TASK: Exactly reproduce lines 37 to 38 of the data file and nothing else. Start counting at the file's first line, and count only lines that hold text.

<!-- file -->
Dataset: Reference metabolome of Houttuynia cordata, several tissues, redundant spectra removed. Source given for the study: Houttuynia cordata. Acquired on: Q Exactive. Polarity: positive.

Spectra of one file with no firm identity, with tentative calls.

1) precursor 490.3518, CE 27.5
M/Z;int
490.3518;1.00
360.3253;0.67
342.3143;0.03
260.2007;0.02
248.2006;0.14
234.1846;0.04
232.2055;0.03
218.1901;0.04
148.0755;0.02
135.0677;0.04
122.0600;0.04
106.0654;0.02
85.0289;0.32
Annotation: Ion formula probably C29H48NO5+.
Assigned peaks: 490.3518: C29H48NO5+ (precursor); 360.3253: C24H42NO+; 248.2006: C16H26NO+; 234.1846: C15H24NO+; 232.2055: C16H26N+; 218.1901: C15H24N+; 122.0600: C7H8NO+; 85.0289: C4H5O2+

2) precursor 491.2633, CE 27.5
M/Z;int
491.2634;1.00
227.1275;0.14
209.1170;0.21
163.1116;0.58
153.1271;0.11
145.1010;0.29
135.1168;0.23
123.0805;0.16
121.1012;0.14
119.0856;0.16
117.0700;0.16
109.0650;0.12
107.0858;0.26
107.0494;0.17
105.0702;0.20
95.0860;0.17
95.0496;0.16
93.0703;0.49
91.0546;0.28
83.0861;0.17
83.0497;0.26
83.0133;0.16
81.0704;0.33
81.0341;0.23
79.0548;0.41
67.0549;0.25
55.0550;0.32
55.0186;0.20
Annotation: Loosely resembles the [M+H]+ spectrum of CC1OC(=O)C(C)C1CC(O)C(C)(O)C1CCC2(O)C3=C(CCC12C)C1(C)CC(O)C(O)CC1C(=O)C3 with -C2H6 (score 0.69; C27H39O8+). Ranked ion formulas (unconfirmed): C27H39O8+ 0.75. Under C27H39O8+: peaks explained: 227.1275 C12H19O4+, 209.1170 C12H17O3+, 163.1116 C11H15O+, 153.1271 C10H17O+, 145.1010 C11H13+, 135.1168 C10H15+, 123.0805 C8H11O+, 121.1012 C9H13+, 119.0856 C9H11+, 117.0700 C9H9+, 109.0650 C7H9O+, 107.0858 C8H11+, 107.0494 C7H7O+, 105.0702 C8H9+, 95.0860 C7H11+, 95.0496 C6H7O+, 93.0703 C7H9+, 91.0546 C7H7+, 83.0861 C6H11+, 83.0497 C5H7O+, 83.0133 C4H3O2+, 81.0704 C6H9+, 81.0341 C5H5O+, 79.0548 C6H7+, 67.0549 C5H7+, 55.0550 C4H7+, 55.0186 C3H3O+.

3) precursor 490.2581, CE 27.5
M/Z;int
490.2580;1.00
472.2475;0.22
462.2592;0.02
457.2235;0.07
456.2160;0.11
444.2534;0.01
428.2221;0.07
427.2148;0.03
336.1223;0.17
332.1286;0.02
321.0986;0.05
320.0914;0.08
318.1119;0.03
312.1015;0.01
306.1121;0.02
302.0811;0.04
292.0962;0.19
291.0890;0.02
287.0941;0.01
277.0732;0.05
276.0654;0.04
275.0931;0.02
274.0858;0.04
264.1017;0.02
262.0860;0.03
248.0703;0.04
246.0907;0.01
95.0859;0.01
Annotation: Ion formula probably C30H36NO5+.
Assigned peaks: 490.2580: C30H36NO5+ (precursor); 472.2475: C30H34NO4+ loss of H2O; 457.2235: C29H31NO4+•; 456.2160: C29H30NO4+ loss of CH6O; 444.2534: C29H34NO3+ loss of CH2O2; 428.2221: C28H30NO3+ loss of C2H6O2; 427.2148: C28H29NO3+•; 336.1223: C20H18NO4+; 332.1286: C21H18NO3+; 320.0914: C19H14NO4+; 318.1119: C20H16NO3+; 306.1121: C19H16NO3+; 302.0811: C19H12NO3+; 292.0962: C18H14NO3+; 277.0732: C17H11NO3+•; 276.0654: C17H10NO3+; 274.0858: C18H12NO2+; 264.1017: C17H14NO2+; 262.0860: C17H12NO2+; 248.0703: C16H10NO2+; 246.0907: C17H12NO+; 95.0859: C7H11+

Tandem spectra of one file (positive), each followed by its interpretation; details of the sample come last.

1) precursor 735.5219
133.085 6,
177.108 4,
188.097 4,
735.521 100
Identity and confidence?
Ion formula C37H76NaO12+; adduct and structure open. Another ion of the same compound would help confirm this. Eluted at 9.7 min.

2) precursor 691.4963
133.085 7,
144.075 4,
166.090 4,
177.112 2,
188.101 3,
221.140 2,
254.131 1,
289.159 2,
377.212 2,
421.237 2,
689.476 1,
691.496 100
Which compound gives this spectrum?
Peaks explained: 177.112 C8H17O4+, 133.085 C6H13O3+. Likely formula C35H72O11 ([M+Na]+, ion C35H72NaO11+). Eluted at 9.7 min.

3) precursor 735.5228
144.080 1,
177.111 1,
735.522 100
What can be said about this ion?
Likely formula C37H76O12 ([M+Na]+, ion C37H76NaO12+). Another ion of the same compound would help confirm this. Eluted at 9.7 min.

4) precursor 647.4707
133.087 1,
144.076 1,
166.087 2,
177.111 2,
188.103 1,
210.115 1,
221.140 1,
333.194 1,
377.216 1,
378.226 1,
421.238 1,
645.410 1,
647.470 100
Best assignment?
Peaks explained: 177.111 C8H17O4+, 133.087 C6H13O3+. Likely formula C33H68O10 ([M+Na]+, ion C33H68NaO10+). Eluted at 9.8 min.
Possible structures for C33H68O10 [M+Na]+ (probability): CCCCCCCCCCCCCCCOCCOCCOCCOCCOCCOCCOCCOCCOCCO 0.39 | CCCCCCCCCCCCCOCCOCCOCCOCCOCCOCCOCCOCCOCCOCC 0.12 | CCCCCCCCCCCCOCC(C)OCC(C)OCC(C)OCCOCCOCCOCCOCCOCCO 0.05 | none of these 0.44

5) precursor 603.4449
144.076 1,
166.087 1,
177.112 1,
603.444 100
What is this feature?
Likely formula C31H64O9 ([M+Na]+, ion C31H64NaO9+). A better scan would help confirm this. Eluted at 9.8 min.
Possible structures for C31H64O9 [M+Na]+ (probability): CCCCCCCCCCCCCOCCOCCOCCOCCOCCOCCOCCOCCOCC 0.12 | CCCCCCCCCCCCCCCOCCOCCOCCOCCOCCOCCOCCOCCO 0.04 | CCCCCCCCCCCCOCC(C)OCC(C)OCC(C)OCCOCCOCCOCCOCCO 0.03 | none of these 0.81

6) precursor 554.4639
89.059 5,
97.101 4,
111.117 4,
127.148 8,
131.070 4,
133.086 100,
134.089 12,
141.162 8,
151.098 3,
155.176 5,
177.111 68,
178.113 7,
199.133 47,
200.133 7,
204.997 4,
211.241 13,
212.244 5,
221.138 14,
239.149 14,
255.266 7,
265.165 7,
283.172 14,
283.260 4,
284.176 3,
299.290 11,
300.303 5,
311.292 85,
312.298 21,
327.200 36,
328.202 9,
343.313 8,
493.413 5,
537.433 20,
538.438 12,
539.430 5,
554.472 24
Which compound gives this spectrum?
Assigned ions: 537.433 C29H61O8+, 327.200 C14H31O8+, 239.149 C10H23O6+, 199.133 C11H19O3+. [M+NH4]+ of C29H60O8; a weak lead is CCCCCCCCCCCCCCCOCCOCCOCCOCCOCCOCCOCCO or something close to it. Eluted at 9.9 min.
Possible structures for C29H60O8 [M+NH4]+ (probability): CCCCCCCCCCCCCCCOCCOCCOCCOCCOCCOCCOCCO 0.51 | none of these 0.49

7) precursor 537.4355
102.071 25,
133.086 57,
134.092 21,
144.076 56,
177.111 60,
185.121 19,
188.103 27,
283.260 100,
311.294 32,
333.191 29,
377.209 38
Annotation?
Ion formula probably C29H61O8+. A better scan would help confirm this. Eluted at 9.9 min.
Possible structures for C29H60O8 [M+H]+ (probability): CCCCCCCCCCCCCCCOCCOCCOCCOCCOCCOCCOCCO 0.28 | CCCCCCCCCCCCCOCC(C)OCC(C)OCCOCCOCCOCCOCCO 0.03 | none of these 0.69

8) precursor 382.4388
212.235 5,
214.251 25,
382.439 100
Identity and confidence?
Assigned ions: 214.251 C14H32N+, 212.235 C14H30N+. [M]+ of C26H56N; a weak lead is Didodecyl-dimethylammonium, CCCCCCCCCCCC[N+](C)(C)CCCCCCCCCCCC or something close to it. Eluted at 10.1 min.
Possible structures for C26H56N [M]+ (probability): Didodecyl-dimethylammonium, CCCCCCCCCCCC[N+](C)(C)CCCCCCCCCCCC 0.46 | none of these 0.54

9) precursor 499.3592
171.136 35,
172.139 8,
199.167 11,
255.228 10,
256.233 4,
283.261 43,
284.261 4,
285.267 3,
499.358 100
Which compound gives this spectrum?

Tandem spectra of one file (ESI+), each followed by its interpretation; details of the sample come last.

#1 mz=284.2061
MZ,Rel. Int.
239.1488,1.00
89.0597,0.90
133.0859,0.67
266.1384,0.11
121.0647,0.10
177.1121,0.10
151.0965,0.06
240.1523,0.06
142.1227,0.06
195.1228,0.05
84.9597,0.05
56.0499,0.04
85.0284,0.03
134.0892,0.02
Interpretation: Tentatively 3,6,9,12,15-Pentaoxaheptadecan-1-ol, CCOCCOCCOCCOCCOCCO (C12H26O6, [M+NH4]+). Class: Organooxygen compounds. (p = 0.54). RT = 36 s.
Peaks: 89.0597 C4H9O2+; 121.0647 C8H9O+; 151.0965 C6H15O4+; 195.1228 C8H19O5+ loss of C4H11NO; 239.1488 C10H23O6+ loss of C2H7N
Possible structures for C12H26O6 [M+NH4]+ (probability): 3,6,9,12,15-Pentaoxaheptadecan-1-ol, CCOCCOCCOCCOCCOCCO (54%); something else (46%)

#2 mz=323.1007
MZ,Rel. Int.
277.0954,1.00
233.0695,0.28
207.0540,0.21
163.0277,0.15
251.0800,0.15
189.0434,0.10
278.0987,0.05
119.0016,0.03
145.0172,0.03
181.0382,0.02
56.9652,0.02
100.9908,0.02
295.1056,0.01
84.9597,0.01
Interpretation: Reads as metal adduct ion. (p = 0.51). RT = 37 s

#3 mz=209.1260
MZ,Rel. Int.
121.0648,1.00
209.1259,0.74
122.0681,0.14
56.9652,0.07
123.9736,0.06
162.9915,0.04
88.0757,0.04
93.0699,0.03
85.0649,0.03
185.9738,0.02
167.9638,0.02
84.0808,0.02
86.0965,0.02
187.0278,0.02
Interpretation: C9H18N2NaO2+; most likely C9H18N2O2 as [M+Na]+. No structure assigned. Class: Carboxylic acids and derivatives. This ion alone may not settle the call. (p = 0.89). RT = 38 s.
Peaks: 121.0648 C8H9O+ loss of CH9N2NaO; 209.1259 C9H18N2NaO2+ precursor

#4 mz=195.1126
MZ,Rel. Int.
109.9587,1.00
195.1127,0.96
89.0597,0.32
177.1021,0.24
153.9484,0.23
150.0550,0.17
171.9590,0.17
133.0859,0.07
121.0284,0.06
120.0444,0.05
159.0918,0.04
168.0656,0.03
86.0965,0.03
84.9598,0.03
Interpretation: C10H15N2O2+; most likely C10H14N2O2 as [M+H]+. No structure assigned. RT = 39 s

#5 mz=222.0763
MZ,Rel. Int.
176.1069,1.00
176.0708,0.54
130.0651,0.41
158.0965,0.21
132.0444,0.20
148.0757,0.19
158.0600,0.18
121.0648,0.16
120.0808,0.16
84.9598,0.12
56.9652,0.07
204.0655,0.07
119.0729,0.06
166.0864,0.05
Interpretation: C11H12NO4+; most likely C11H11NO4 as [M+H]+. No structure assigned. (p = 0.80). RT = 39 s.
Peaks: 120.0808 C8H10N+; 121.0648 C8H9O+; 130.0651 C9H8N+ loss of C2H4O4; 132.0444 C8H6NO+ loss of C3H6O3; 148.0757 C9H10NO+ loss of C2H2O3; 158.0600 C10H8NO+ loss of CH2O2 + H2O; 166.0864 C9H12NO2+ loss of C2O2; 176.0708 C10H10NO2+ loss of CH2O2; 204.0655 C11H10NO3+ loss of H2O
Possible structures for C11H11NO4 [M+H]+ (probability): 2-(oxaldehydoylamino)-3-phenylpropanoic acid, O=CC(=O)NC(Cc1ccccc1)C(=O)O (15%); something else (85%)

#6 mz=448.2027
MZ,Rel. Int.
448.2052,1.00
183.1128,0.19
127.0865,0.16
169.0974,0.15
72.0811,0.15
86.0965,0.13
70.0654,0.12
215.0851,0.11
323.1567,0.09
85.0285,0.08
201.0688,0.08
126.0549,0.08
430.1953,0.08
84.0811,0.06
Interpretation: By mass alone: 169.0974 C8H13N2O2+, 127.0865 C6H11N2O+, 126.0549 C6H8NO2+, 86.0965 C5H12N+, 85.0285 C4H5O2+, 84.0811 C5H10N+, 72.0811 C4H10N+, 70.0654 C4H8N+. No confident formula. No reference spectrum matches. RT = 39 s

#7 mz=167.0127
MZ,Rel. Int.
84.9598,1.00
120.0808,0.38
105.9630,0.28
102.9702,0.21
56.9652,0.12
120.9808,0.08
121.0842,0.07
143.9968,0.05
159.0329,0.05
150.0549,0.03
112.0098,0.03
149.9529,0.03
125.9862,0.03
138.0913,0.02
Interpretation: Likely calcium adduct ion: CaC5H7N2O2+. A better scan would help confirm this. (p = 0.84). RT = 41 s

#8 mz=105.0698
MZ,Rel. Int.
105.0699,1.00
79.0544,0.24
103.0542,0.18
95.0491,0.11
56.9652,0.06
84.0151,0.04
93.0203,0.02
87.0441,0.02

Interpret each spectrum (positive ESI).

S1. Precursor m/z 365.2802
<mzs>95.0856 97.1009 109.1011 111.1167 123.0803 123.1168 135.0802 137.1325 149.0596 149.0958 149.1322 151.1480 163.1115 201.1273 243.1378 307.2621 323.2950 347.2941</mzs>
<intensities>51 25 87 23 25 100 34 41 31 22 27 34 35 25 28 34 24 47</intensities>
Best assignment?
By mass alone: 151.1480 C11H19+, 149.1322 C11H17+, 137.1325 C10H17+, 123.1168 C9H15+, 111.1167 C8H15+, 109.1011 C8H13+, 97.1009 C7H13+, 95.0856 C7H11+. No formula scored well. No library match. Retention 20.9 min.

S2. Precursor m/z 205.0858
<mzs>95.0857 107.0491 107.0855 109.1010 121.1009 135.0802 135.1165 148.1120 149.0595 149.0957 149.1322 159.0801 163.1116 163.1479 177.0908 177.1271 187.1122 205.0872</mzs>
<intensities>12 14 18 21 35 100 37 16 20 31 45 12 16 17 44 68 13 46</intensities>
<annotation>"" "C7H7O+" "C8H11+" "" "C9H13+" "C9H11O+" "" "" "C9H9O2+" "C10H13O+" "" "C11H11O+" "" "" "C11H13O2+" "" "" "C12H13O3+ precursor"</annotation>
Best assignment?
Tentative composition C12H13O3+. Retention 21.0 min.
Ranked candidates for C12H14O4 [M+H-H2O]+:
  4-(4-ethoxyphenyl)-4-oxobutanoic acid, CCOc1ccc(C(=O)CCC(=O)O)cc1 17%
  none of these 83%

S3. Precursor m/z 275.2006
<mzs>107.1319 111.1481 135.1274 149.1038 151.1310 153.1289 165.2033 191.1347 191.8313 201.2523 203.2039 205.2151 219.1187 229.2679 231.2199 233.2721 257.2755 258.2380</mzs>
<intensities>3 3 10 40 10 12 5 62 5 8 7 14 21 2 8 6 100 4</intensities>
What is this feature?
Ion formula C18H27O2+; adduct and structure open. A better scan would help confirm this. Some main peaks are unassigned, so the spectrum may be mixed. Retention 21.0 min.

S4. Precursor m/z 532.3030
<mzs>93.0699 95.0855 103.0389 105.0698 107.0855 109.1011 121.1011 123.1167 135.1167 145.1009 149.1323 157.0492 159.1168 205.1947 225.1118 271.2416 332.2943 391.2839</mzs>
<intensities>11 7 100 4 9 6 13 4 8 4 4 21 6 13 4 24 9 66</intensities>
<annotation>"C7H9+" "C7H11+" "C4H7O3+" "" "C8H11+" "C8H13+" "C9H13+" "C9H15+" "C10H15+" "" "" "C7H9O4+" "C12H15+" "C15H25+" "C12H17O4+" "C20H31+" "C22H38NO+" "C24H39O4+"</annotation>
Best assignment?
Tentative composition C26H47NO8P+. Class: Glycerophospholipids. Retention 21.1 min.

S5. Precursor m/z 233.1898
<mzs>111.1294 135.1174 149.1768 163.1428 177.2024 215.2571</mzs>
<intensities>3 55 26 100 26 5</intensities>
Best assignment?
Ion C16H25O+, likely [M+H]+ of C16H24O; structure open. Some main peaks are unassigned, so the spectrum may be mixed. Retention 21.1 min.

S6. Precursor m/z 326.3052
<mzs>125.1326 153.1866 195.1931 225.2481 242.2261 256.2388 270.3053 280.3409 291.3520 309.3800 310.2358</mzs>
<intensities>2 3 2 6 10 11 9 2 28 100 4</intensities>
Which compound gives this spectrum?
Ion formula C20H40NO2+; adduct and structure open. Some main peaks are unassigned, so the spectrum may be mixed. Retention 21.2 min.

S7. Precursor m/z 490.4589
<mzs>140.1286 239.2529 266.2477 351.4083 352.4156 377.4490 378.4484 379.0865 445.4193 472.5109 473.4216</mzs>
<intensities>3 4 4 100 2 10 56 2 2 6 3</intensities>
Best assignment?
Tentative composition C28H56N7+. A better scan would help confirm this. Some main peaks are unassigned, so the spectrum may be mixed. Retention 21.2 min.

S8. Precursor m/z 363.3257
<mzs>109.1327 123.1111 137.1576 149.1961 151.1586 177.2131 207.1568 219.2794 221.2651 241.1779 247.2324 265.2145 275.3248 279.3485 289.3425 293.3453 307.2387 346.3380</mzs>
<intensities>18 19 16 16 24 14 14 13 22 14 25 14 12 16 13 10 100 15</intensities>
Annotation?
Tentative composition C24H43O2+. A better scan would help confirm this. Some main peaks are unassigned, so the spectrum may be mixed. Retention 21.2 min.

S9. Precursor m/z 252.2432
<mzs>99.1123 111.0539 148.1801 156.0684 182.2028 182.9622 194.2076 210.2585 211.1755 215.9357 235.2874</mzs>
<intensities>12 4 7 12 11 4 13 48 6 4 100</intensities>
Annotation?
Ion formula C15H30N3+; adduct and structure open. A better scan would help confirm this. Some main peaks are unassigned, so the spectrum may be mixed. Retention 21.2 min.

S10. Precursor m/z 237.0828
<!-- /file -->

95.0860;0.17
95.0496;0.16